Raghuram Rajan: India's 'rock star' central banker
The new head of the Reserve Bank of India has been in the job for just a couple of weeks, but already Raghuram Rajan's looks have been talked about as much as his economic ideology.
He's been hailed in the press as some kind of good-looking guru, a monetary James Bond who's put the "sex" back into the Sensex, India's stock market.
Columnist Shobhaa De, writing in the Economic Times, India's biggest-selling business newspaper, said he can "easily top 'India's Most Desirable' lists".
De's piece created a furore on social media. Many agreed with her but some wondered if the head of the central bank should be subjected to such sexist comments.
Others have commented on how Mr Rajan's handsome looks and photogenic appeal make him appear much younger than he actually is. (He turned 50 this year.)
But while Mr Rajan, a married father-of-two, has been greeted as India's latest rock star or super hero, the big question is does he have a plan to rejuvenate the country's economy, which is caught between rising prices, a volatile currency and sagging growth?
Of the many qualities required to be a successful central bank governor, the ability to spot a financial crisis well before anyone else is arguably one of the most important.
Going by that premise, India seems to have picked a top man to head its central bank.
Mr Rajan was one of the first economists to warn about the global financial crisis that unfolded in 2007-08 and one that the world is still recovering from.
It was at the annual meeting of the world's top central bank governors in Jackson Hole in the US in 2005 that Mr Rajan - then the chief economist with the International Monetary Fund (IMF) - first warned of an impending crisis.
He raised concerns about highly complex financial products such as credit default swaps - an insurance against bond defaults - warning that if these ran into trouble the whole banking system could be at risk.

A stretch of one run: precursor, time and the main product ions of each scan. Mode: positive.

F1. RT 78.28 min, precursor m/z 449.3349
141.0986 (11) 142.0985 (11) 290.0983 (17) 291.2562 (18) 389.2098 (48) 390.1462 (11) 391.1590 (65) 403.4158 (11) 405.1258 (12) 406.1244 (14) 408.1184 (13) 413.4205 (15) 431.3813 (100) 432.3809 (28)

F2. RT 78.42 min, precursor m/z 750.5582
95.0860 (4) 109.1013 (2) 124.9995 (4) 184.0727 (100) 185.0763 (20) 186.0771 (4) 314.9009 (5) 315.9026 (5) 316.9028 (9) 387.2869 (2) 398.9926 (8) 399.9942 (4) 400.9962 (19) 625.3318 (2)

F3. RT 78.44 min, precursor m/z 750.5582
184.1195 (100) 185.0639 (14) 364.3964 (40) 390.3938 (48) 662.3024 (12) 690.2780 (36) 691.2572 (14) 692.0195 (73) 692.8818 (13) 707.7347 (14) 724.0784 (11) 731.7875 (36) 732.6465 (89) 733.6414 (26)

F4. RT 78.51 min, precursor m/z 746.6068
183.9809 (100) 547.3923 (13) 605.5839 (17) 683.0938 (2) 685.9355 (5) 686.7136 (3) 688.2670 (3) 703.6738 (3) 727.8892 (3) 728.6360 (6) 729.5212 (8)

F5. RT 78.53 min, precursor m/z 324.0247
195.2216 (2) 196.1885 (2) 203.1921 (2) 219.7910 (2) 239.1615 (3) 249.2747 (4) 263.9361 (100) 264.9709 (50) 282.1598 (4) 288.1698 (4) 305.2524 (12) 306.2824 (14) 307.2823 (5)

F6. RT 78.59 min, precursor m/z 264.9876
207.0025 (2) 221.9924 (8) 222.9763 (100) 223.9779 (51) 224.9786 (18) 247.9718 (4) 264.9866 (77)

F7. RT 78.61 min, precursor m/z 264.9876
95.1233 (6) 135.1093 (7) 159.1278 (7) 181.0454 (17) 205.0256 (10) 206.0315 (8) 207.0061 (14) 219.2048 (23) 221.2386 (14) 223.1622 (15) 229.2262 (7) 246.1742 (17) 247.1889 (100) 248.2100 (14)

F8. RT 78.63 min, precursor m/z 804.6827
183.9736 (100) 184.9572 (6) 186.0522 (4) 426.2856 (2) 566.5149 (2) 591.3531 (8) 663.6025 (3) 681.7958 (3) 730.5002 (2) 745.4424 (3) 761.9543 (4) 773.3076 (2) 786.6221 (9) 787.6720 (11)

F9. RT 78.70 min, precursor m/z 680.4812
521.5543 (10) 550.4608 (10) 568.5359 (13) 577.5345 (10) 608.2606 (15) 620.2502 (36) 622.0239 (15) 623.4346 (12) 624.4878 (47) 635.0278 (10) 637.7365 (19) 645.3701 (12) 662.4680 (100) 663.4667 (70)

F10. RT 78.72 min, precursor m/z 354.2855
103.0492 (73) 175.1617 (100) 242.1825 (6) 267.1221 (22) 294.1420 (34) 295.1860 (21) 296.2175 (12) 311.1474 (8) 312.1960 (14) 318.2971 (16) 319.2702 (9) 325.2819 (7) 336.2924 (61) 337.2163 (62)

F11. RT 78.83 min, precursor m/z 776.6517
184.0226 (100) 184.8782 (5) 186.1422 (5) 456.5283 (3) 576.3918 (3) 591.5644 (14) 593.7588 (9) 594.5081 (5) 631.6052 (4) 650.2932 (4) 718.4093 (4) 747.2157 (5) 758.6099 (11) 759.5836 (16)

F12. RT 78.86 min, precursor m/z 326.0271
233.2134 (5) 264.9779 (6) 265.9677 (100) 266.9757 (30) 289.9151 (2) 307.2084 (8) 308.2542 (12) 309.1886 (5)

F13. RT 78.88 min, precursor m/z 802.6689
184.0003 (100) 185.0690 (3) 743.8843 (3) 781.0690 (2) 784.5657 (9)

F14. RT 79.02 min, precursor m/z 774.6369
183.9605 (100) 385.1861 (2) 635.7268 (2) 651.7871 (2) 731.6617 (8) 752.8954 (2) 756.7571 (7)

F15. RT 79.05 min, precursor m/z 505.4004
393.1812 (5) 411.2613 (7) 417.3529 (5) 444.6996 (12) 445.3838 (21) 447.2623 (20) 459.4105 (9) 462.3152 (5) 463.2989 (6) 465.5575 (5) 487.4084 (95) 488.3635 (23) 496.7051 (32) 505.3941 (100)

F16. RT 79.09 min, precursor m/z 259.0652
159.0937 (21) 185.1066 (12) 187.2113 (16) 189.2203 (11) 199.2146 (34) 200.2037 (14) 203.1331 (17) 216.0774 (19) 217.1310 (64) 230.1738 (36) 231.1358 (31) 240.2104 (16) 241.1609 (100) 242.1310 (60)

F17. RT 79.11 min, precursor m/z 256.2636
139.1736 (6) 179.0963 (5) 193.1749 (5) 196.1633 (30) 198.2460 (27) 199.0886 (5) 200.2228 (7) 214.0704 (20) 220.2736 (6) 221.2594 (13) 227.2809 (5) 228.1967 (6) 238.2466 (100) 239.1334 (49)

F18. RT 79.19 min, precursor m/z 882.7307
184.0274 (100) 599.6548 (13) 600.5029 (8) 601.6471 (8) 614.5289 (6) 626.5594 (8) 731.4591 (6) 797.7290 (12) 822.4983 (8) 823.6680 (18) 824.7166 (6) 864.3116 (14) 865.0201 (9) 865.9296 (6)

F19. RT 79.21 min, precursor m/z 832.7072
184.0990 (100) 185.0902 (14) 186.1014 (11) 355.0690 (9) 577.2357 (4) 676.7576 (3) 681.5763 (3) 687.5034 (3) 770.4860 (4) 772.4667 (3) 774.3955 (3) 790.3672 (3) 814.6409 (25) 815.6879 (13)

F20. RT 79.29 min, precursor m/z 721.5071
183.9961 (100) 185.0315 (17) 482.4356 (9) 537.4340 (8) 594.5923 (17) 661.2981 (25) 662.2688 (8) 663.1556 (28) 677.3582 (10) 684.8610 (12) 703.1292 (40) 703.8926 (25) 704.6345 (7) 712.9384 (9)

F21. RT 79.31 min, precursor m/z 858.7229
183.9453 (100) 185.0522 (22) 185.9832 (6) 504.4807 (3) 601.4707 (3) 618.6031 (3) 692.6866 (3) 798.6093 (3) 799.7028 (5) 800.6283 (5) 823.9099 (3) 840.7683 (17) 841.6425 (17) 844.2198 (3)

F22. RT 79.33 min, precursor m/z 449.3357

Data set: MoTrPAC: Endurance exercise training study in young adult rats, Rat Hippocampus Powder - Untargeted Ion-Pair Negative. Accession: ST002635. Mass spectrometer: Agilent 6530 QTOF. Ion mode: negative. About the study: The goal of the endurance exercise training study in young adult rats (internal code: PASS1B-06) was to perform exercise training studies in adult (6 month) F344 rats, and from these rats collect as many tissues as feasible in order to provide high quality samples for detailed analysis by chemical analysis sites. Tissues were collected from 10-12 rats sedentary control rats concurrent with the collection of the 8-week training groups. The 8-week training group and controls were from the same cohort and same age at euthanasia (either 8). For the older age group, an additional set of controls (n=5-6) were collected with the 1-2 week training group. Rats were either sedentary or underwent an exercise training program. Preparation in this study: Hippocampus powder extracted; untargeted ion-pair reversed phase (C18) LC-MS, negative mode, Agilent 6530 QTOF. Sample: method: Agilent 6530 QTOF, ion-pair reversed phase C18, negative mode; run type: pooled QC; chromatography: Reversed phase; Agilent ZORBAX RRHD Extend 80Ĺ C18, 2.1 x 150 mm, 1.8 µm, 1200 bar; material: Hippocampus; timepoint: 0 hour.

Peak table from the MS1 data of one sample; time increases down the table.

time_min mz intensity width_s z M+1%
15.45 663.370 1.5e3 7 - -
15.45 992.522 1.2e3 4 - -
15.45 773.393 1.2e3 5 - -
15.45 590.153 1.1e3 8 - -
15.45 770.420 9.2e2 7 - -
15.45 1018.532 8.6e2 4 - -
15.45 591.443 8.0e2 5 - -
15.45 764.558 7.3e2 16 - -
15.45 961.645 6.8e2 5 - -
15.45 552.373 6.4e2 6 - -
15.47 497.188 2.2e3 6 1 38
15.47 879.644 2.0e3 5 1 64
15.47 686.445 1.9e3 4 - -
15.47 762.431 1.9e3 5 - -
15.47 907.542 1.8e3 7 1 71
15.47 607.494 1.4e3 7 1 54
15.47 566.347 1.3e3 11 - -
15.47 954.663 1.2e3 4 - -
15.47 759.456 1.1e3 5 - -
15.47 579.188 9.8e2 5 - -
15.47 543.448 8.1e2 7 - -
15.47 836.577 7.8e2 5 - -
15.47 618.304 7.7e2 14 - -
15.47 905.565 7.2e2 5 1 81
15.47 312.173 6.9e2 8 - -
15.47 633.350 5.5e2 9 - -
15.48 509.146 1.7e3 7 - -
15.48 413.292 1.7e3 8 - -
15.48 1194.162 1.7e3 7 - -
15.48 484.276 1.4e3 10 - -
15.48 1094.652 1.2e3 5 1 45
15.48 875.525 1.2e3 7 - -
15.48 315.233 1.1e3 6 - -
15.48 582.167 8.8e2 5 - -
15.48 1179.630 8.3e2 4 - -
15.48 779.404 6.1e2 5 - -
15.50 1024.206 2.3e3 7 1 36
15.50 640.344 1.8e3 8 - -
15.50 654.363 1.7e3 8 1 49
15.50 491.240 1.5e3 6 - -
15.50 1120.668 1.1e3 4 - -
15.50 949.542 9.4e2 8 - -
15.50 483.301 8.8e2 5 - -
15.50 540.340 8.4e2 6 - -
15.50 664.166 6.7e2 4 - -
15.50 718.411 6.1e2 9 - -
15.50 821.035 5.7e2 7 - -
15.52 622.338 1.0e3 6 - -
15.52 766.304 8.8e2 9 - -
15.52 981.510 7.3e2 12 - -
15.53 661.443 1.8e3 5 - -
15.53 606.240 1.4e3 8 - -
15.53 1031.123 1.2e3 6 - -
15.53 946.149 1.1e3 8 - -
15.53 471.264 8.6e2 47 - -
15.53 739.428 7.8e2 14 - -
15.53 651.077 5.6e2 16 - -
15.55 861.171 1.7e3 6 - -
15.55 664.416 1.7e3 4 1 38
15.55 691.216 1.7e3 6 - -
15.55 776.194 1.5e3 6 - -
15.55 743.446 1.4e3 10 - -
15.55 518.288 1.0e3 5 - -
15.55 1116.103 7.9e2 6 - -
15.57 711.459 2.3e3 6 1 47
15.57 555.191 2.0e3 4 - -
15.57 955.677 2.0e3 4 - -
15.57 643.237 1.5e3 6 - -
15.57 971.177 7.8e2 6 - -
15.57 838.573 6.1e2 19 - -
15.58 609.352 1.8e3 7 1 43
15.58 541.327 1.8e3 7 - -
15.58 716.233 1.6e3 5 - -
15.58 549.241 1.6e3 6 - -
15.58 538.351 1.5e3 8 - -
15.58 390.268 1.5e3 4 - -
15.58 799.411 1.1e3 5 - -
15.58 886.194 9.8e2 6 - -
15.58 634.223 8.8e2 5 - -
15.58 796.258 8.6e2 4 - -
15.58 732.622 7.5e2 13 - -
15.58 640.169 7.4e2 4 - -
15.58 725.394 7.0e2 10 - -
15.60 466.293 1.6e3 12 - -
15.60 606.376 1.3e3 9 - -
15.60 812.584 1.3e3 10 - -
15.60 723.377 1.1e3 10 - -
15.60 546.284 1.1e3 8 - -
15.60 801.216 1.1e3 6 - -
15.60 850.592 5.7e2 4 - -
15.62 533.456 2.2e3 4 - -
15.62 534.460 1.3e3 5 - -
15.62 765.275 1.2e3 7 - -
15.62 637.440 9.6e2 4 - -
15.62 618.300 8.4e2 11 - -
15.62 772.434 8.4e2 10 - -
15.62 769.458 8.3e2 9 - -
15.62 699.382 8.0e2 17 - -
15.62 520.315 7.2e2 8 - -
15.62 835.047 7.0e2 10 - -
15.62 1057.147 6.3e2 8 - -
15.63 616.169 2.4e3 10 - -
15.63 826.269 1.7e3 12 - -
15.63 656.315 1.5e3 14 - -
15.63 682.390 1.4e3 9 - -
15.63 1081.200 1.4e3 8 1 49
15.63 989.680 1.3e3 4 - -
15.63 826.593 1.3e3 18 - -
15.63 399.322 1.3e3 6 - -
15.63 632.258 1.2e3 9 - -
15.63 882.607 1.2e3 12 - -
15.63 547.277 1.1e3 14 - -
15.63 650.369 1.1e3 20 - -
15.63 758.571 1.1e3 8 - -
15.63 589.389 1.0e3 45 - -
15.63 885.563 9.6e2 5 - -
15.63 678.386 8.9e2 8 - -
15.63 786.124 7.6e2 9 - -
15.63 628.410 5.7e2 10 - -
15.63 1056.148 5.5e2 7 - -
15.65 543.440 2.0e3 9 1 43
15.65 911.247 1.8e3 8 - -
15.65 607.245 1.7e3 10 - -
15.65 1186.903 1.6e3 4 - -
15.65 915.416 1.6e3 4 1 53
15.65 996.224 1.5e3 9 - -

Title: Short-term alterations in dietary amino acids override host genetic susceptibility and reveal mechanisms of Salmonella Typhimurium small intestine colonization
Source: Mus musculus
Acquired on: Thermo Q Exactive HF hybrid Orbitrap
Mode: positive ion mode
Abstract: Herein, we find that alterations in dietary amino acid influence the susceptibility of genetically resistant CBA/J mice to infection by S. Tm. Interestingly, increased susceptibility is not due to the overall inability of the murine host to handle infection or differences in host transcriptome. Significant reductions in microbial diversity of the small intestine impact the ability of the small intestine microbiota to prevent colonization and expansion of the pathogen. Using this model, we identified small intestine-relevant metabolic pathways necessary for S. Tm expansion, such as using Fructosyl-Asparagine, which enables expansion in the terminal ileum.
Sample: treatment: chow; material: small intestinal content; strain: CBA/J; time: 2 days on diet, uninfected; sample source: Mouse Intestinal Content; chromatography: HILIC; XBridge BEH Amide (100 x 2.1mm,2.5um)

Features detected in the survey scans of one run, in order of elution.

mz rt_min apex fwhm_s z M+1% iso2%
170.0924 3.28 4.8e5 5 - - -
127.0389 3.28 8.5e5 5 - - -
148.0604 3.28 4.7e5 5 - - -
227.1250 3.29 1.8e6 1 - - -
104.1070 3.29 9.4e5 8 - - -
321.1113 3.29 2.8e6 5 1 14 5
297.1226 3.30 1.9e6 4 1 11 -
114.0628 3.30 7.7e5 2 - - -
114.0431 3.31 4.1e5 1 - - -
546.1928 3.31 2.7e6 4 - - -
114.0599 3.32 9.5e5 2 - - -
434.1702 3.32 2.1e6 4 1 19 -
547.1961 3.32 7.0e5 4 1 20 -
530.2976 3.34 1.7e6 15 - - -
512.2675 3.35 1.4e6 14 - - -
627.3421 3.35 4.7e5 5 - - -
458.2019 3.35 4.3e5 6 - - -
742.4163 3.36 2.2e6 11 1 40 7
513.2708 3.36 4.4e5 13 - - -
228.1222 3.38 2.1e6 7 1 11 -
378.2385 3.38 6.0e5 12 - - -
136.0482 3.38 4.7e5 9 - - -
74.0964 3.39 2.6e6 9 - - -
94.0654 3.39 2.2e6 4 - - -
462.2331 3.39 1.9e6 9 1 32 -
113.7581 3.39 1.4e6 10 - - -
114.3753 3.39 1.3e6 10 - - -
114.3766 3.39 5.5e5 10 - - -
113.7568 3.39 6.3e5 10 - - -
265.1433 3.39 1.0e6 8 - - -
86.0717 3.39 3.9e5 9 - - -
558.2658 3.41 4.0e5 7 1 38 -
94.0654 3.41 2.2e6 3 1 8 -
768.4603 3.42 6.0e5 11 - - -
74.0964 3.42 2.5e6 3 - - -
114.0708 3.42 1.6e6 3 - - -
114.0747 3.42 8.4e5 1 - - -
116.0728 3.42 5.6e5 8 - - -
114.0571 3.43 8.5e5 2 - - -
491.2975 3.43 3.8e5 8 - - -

"The inter-bank market could freeze up, and one could well have a full-blown financial crisis," he had warned.
We are all aware of what happened two years later.
Mr Rajan has since written a prize-winning book, Fault Lines: How Hidden Fractures Still Threaten the World Economy.
"He brings to the table a sharp and incisive mind and vast experience at the top echelons of the global financial system," said Chandrajit Banerjee, director general of the Confederation of Indian Industry (CII).
"India couldn't have a better person at the helm of the central bank in these challenging times."
Popular... for now
Since taking over as the 23rd governor of the Reserve Bank of India, Mr Rajan has already announced the first steps to help boost growth.
He has unveiled plans to liberalise the country's banking sector by allowing them to open up branches without seeking prior approval from the central bank, and intends to help free up more cash for banks to lend to the productive sectors of the economy.
The markets have so far cheered all of that. The Sensex has risen since he took charge and the rupee has also strengthened.
The Federation of Indian Chambers of Commerce and Industry (FICCI) has also welcomed the moves.
"The action plan stated by him which entails undertaking steps to improve financial inclusion, banking infrastructure, along with some measures aimed at strengthening the rupee are indeed encouraging and reflect his profound knowledge and understanding of the most pressing issues," said Naina Lal Kidwai, the FICCI president.
While he may be winning fans now though, Mr Rajan has warned that some future measures will be unpopular.
But, as he has said himself, he is here to run the bank and not win Facebook "likes".